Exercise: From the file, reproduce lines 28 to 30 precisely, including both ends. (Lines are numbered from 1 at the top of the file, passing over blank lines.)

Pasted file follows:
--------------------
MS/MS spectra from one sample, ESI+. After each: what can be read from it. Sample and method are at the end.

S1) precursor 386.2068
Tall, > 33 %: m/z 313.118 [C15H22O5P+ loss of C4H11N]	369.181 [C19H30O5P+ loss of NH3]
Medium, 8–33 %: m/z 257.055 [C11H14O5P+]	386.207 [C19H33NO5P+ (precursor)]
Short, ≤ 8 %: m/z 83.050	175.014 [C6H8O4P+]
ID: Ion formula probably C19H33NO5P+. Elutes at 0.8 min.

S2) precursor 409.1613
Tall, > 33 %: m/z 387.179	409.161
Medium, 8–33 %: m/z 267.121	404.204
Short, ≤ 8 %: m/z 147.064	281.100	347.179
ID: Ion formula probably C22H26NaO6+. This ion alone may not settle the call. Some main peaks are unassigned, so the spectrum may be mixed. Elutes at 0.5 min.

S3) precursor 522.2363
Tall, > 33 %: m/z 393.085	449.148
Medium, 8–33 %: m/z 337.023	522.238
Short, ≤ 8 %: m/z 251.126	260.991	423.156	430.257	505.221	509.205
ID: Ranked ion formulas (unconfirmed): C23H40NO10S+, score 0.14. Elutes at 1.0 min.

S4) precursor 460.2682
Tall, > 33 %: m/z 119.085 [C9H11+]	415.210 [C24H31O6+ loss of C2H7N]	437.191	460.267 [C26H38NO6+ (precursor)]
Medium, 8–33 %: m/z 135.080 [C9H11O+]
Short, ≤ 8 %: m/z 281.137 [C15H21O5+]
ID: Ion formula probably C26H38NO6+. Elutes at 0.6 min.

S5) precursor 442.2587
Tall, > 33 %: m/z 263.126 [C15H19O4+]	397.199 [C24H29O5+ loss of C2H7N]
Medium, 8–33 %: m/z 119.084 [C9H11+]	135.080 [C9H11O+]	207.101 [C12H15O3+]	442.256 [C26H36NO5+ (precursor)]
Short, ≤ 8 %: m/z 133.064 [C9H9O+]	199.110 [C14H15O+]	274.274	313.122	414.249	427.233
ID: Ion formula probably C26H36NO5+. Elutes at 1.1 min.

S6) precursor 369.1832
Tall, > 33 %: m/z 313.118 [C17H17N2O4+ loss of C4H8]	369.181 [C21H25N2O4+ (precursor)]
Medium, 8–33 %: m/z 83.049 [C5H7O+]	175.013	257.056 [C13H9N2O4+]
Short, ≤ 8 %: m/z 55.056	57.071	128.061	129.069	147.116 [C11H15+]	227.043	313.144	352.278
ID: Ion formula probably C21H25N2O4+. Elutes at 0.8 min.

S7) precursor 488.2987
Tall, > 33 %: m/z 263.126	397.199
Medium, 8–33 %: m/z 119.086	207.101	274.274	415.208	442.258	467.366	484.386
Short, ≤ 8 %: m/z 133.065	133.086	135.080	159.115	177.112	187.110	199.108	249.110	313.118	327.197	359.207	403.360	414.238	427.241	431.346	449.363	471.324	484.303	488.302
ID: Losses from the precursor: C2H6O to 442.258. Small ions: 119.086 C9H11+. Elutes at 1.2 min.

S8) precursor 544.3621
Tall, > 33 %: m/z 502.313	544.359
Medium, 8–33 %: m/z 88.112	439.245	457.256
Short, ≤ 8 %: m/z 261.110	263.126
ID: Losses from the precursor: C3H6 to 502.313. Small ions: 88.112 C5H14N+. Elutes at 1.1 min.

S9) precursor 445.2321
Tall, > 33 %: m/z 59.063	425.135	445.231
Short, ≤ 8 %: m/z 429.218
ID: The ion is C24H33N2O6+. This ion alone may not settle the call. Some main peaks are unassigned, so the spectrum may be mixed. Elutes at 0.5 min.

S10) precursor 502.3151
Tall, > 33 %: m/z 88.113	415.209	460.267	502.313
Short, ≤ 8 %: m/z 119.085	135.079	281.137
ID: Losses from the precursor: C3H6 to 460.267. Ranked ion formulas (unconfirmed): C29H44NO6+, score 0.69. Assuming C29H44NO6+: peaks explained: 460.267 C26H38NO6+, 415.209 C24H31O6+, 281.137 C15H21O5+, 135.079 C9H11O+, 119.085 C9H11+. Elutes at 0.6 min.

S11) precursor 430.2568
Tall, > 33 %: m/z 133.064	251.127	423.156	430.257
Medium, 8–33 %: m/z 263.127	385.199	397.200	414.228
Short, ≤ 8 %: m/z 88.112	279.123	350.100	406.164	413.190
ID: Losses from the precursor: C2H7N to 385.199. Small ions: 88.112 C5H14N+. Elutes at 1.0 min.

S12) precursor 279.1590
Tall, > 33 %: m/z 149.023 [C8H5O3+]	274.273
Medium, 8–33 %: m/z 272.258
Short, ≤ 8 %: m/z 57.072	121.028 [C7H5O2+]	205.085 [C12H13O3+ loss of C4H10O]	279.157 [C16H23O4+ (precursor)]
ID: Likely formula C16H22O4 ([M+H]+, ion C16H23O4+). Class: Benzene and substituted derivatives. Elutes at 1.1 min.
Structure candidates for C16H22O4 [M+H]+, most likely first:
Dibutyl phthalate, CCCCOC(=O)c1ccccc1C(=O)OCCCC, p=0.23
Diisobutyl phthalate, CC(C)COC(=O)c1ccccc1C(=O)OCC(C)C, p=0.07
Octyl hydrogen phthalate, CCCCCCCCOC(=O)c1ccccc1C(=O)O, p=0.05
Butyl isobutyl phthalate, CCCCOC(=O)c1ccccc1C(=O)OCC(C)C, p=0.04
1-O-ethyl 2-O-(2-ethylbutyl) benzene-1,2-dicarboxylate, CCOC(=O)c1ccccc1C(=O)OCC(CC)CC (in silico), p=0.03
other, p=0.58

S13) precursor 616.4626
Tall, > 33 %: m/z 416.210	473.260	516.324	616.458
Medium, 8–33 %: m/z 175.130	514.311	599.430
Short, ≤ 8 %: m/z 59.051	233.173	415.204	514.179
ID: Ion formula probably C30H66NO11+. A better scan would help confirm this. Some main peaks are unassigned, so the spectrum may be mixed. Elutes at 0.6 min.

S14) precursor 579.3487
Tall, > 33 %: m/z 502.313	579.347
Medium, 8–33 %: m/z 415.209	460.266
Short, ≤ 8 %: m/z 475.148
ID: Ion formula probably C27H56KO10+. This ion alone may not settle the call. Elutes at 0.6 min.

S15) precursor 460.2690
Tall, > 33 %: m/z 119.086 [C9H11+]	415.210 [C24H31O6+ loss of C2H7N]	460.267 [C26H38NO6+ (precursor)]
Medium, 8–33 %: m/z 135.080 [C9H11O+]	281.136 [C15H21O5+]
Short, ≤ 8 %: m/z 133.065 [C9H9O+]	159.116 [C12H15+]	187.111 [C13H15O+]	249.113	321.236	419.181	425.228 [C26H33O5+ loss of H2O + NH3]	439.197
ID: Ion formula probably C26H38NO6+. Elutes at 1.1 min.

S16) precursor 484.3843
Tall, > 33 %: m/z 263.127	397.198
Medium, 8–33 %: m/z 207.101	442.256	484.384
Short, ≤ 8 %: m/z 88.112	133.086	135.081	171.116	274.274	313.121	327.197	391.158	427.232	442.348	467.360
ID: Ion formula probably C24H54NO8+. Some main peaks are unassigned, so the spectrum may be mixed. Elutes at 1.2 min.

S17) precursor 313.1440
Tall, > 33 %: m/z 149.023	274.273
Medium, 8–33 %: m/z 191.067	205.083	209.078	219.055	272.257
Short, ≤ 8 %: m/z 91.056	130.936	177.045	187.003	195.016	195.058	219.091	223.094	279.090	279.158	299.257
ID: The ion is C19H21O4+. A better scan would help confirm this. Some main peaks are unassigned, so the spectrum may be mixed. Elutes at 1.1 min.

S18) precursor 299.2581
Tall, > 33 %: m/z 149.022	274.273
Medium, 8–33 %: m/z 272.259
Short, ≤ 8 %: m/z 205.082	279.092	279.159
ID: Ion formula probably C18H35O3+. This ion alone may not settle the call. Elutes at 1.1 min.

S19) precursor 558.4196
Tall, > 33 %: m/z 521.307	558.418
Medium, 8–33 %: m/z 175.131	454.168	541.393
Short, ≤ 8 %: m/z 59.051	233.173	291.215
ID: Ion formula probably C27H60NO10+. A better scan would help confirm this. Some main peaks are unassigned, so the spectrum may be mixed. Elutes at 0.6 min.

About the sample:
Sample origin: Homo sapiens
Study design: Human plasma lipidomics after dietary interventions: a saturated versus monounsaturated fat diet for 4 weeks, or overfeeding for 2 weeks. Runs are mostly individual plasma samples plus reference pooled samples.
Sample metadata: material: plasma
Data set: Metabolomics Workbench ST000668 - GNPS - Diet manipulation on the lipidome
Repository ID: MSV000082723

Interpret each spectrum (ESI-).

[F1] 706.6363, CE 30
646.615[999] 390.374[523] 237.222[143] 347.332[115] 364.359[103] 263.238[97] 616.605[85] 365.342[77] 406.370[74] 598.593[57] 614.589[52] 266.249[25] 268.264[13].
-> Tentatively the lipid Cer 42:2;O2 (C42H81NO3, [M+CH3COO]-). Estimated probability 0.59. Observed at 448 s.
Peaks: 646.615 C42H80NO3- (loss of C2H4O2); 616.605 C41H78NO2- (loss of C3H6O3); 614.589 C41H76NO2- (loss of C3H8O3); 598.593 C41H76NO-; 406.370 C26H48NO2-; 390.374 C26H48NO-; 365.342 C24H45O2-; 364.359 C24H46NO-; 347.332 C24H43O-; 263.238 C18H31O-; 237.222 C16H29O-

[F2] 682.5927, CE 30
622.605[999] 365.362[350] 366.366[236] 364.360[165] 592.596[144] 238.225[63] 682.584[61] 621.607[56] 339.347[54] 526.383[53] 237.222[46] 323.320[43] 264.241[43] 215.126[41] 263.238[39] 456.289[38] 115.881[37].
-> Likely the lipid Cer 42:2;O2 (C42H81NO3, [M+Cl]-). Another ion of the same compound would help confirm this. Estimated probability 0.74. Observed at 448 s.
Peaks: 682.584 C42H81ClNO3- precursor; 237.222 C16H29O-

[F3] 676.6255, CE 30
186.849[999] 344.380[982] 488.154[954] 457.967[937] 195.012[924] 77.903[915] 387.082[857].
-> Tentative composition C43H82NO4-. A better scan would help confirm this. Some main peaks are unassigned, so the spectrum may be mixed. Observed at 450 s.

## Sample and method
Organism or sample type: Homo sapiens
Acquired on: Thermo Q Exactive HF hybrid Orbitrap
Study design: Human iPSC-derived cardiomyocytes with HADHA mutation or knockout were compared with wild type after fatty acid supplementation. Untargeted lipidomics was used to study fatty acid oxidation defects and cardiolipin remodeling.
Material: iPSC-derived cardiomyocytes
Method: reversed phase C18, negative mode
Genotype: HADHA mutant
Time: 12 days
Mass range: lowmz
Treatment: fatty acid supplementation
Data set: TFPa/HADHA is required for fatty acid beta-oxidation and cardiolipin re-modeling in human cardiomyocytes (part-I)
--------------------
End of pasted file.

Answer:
Tall, > 33 %: m/z 313.118 [C17H17N2O4+ loss of C4H8]	369.181 [C21H25N2O4+ (precursor)]
Medium, 8–33 %: m/z 83.049 [C5H7O+]	175.013	257.056 [C13H9N2O4+]
Short, ≤ 8 %: m/z 55.056	57.071	128.061	129.069	147.116 [C11H15+]	227.043	313.144	352.278